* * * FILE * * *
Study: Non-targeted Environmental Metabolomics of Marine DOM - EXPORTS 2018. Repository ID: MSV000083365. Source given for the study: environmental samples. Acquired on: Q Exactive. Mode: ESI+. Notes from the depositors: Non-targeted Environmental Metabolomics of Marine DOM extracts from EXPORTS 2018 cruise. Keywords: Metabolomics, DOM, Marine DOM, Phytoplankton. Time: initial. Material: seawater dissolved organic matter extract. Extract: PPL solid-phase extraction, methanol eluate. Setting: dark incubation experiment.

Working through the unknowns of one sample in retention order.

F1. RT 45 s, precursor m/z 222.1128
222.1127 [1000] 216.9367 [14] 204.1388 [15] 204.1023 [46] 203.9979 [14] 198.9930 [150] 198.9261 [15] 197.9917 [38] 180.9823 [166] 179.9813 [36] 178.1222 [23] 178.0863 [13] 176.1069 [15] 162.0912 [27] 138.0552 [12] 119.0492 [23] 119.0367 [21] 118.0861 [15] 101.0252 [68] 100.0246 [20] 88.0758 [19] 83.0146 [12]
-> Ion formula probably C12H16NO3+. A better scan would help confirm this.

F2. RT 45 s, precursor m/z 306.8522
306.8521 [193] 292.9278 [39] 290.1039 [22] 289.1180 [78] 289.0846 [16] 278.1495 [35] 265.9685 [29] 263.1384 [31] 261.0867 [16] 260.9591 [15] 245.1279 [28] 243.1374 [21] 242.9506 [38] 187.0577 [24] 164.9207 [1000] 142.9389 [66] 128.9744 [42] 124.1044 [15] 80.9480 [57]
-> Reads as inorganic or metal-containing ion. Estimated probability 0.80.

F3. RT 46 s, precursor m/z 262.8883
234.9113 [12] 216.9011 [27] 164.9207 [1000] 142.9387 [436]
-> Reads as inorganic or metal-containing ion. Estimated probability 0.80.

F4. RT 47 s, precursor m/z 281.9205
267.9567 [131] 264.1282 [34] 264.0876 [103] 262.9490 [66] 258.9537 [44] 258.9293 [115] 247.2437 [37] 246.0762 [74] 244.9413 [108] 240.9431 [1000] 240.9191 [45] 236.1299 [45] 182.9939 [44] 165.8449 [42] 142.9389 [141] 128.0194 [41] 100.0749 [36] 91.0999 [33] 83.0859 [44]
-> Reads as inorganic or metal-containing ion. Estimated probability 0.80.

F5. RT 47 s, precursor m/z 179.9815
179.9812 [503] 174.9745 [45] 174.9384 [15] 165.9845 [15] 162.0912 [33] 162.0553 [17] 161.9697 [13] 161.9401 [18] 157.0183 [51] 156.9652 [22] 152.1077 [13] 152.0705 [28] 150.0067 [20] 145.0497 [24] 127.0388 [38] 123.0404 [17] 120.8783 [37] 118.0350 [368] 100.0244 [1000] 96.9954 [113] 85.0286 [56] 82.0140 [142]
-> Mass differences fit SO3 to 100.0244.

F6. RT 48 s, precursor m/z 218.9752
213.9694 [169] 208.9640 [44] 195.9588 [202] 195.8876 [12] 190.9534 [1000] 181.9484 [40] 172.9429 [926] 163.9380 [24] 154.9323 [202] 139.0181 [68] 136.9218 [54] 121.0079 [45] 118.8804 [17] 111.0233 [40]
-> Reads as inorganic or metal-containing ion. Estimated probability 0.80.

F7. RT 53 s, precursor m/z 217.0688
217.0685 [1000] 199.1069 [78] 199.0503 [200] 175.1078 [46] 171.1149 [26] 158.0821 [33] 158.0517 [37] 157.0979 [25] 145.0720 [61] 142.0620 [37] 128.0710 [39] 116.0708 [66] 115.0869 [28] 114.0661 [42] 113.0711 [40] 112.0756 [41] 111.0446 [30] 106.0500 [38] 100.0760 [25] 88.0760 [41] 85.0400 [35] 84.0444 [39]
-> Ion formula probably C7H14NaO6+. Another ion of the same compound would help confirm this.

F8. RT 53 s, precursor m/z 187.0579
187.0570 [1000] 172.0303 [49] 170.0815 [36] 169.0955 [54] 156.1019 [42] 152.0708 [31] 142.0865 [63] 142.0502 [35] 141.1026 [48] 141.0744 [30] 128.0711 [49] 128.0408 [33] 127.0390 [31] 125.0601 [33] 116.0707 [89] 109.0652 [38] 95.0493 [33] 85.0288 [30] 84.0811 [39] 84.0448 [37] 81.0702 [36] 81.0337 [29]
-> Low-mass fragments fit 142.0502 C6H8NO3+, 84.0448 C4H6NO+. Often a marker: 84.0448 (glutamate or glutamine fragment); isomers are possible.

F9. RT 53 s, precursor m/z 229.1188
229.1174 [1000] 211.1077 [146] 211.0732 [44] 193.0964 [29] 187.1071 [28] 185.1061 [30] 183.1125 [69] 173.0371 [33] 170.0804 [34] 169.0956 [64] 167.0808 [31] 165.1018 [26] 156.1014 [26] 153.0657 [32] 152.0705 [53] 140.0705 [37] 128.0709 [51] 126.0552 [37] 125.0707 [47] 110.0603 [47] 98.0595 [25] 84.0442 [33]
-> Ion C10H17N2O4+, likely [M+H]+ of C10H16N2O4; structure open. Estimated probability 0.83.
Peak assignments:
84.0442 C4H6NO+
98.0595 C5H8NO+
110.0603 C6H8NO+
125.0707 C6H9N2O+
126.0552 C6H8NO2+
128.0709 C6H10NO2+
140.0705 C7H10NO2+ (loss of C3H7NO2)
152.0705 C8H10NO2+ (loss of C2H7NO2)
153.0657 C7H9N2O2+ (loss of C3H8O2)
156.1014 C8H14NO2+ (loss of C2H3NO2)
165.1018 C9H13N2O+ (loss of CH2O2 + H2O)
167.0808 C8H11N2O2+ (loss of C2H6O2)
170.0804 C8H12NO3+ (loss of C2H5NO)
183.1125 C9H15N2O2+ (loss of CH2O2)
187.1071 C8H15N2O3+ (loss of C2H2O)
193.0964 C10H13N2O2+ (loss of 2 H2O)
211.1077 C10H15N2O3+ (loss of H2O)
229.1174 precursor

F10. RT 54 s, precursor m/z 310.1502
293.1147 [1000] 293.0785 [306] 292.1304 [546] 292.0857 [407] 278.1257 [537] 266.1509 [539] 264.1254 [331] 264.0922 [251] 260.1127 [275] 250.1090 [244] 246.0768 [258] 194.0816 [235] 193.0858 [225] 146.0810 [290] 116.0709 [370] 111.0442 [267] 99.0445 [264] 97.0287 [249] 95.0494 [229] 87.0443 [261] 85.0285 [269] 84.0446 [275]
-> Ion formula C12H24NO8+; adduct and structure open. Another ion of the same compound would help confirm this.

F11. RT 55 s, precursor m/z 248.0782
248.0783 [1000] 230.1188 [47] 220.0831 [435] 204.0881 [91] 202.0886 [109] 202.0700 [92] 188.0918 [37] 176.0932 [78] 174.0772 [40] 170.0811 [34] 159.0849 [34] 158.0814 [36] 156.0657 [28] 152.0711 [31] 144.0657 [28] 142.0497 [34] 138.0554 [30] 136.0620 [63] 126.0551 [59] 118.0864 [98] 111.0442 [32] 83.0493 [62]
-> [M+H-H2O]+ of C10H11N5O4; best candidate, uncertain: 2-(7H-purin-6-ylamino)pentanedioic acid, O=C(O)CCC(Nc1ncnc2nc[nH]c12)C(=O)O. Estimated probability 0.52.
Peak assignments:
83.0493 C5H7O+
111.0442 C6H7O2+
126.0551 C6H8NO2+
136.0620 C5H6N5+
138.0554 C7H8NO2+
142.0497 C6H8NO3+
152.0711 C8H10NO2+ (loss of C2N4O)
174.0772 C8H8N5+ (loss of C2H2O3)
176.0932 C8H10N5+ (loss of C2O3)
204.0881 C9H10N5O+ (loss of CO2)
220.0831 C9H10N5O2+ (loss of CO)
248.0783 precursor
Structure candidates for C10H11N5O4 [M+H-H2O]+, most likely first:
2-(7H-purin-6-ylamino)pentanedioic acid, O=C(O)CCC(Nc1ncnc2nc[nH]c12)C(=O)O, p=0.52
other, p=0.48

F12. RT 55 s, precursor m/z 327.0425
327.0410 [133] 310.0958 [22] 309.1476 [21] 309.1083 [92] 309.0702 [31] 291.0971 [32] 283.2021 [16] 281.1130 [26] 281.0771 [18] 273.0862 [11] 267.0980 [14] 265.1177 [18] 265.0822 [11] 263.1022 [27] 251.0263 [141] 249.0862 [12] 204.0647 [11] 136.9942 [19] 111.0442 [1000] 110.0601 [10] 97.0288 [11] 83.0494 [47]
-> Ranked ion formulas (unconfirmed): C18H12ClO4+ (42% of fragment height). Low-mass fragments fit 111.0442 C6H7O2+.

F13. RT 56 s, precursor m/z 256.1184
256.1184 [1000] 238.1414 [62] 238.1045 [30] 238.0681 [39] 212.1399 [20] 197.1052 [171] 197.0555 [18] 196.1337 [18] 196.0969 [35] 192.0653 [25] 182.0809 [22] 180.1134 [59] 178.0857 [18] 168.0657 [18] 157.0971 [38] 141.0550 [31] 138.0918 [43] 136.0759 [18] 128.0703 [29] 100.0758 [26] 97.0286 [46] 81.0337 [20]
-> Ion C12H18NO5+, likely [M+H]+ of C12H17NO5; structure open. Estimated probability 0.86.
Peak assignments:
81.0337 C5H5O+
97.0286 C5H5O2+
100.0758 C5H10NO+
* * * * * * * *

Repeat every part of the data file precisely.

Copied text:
Study: Non-targeted Environmental Metabolomics of Marine DOM - EXPORTS 2018. Repository ID: MSV000083365. Source given for the study: environmental samples. Acquired on: Q Exactive. Mode: ESI+. Notes from the depositors: Non-targeted Environmental Metabolomics of Marine DOM extracts from EXPORTS 2018 cruise. Keywords: Metabolomics, DOM, Marine DOM, Phytoplankton. Time: initial. Material: seawater dissolved organic matter extract. Extract: PPL solid-phase extraction, methanol eluate. Setting: dark incubation experiment.

Working through the unknowns of one sample in retention order.

F1. RT 45 s, precursor m/z 222.1128
222.1127 [1000] 216.9367 [14] 204.1388 [15] 204.1023 [46] 203.9979 [14] 198.9930 [150] 198.9261 [15] 197.9917 [38] 180.9823 [166] 179.9813 [36] 178.1222 [23] 178.0863 [13] 176.1069 [15] 162.0912 [27] 138.0552 [12] 119.0492 [23] 119.0367 [21] 118.0861 [15] 101.0252 [68] 100.0246 [20] 88.0758 [19] 83.0146 [12]
-> Ion formula probably C12H16NO3+. A better scan would help confirm this.

F2. RT 45 s, precursor m/z 306.8522
306.8521 [193] 292.9278 [39] 290.1039 [22] 289.1180 [78] 289.0846 [16] 278.1495 [35] 265.9685 [29] 263.1384 [31] 261.0867 [16] 260.9591 [15] 245.1279 [28] 243.1374 [21] 242.9506 [38] 187.0577 [24] 164.9207 [1000] 142.9389 [66] 128.9744 [42] 124.1044 [15] 80.9480 [57]
-> Reads as inorganic or metal-containing ion. Estimated probability 0.80.

F3. RT 46 s, precursor m/z 262.8883
234.9113 [12] 216.9011 [27] 164.9207 [1000] 142.9387 [436]
-> Reads as inorganic or metal-containing ion. Estimated probability 0.80.

F4. RT 47 s, precursor m/z 281.9205
267.9567 [131] 264.1282 [34] 264.0876 [103] 262.9490 [66] 258.9537 [44] 258.9293 [115] 247.2437 [37] 246.0762 [74] 244.9413 [108] 240.9431 [1000] 240.9191 [45] 236.1299 [45] 182.9939 [44] 165.8449 [42] 142.9389 [141] 128.0194 [41] 100.0749 [36] 91.0999 [33] 83.0859 [44]
-> Reads as inorganic or metal-containing ion. Estimated probability 0.80.

F5. RT 47 s, precursor m/z 179.9815
179.9812 [503] 174.9745 [45] 174.9384 [15] 165.9845 [15] 162.0912 [33] 162.0553 [17] 161.9697 [13] 161.9401 [18] 157.0183 [51] 156.9652 [22] 152.1077 [13] 152.0705 [28] 150.0067 [20] 145.0497 [24] 127.0388 [38] 123.0404 [17] 120.8783 [37] 118.0350 [368] 100.0244 [1000] 96.9954 [113] 85.0286 [56] 82.0140 [142]
-> Mass differences fit SO3 to 100.0244.

F6. RT 48 s, precursor m/z 218.9752
213.9694 [169] 208.9640 [44] 195.9588 [202] 195.8876 [12] 190.9534 [1000] 181.9484 [40] 172.9429 [926] 163.9380 [24] 154.9323 [202] 139.0181 [68] 136.9218 [54] 121.0079 [45] 118.8804 [17] 111.0233 [40]
-> Reads as inorganic or metal-containing ion. Estimated probability 0.80.

F7. RT 53 s, precursor m/z 217.0688
217.0685 [1000] 199.1069 [78] 199.0503 [200] 175.1078 [46] 171.1149 [26] 158.0821 [33] 158.0517 [37] 157.0979 [25] 145.0720 [61] 142.0620 [37] 128.0710 [39] 116.0708 [66] 115.0869 [28] 114.0661 [42] 113.0711 [40] 112.0756 [41] 111.0446 [30] 106.0500 [38] 100.0760 [25] 88.0760 [41] 85.0400 [35] 84.0444 [39]
-> Ion formula probably C7H14NaO6+. Another ion of the same compound would help confirm this.

F8. RT 53 s, precursor m/z 187.0579
187.0570 [1000] 172.0303 [49] 170.0815 [36] 169.0955 [54] 156.1019 [42] 152.0708 [31] 142.0865 [63] 142.0502 [35] 141.1026 [48] 141.0744 [30] 128.0711 [49] 128.0408 [33] 127.0390 [31] 125.0601 [33] 116.0707 [89] 109.0652 [38] 95.0493 [33] 85.0288 [30] 84.0811 [39] 84.0448 [37] 81.0702 [36] 81.0337 [29]
-> Low-mass fragments fit 142.0502 C6H8NO3+, 84.0448 C4H6NO+. Often a marker: 84.0448 (glutamate or glutamine fragment); isomers are possible.

F9. RT 53 s, precursor m/z 229.1188
229.1174 [1000] 211.1077 [146] 211.0732 [44] 193.0964 [29] 187.1071 [28] 185.1061 [30] 183.1125 [69] 173.0371 [33] 170.0804 [34] 169.0956 [64] 167.0808 [31] 165.1018 [26] 156.1014 [26] 153.0657 [32] 152.0705 [53] 140.0705 [37] 128.0709 [51] 126.0552 [37] 125.0707 [47] 110.0603 [47] 98.0595 [25] 84.0442 [33]
-> Ion C10H17N2O4+, likely [M+H]+ of C10H16N2O4; structure open. Estimated probability 0.83.
Peak assignments:
84.0442 C4H6NO+
98.0595 C5H8NO+
110.0603 C6H8NO+
125.0707 C6H9N2O+
126.0552 C6H8NO2+
128.0709 C6H10NO2+
140.0705 C7H10NO2+ (loss of C3H7NO2)
152.0705 C8H10NO2+ (loss of C2H7NO2)
153.0657 C7H9N2O2+ (loss of C3H8O2)
156.1014 C8H14NO2+ (loss of C2H3NO2)
165.1018 C9H13N2O+ (loss of CH2O2 + H2O)
167.0808 C8H11N2O2+ (loss of C2H6O2)
170.0804 C8H12NO3+ (loss of C2H5NO)
183.1125 C9H15N2O2+ (loss of CH2O2)
187.1071 C8H15N2O3+ (loss of C2H2O)
193.0964 C10H13N2O2+ (loss of 2 H2O)
211.1077 C10H15N2O3+ (loss of H2O)
229.1174 precursor

F10. RT 54 s, precursor m/z 310.1502
293.1147 [1000] 293.0785 [306] 292.1304 [546] 292.0857 [407] 278.1257 [537] 266.1509 [539] 264.1254 [331] 264.0922 [251] 260.1127 [275] 250.1090 [244] 246.0768 [258] 194.0816 [235] 193.0858 [225] 146.0810 [290] 116.0709 [370] 111.0442 [267] 99.0445 [264] 97.0287 [249] 95.0494 [229] 87.0443 [261] 85.0285 [269] 84.0446 [275]
-> Ion formula C12H24NO8+; adduct and structure open. Another ion of the same compound would help confirm this.

F11. RT 55 s, precursor m/z 248.0782
248.0783 [1000] 230.1188 [47] 220.0831 [435] 204.0881 [91] 202.0886 [109] 202.0700 [92] 188.0918 [37] 176.0932 [78] 174.0772 [40] 170.0811 [34] 159.0849 [34] 158.0814 [36] 156.0657 [28] 152.0711 [31] 144.0657 [28] 142.0497 [34] 138.0554 [30] 136.0620 [63] 126.0551 [59] 118.0864 [98] 111.0442 [32] 83.0493 [62]
-> [M+H-H2O]+ of C10H11N5O4; best candidate, uncertain: 2-(7H-purin-6-ylamino)pentanedioic acid, O=C(O)CCC(Nc1ncnc2nc[nH]c12)C(=O)O. Estimated probability 0.52.
Peak assignments:
83.0493 C5H7O+
111.0442 C6H7O2+
126.0551 C6H8NO2+
136.0620 C5H6N5+
138.0554 C7H8NO2+
142.0497 C6H8NO3+
152.0711 C8H10NO2+ (loss of C2N4O)
174.0772 C8H8N5+ (loss of C2H2O3)
176.0932 C8H10N5+ (loss of C2O3)
204.0881 C9H10N5O+ (loss of CO2)
220.0831 C9H10N5O2+ (loss of CO)
248.0783 precursor
Structure candidates for C10H11N5O4 [M+H-H2O]+, most likely first:
2-(7H-purin-6-ylamino)pentanedioic acid, O=C(O)CCC(Nc1ncnc2nc[nH]c12)C(=O)O, p=0.52
other, p=0.48

F12. RT 55 s, precursor m/z 327.0425
327.0410 [133] 310.0958 [22] 309.1476 [21] 309.1083 [92] 309.0702 [31] 291.0971 [32] 283.2021 [16] 281.1130 [26] 281.0771 [18] 273.0862 [11] 267.0980 [14] 265.1177 [18] 265.0822 [11] 263.1022 [27] 251.0263 [141] 249.0862 [12] 204.0647 [11] 136.9942 [19] 111.0442 [1000] 110.0601 [10] 97.0288 [11] 83.0494 [47]
-> Ranked ion formulas (unconfirmed): C18H12ClO4+ (42% of fragment height). Low-mass fragments fit 111.0442 C6H7O2+.

F13. RT 56 s, precursor m/z 256.1184
256.1184 [1000] 238.1414 [62] 238.1045 [30] 238.0681 [39] 212.1399 [20] 197.1052 [171] 197.0555 [18] 196.1337 [18] 196.0969 [35] 192.0653 [25] 182.0809 [22] 180.1134 [59] 178.0857 [18] 168.0657 [18] 157.0971 [38] 141.0550 [31] 138.0918 [43] 136.0759 [18] 128.0703 [29] 100.0758 [26] 97.0286 [46] 81.0337 [20]
-> Ion C12H18NO5+, likely [M+H]+ of C12H17NO5; structure open. Estimated probability 0.86.
Peak assignments:
81.0337 C5H5O+
97.0286 C5H5O2+
100.0758 C5H10NO+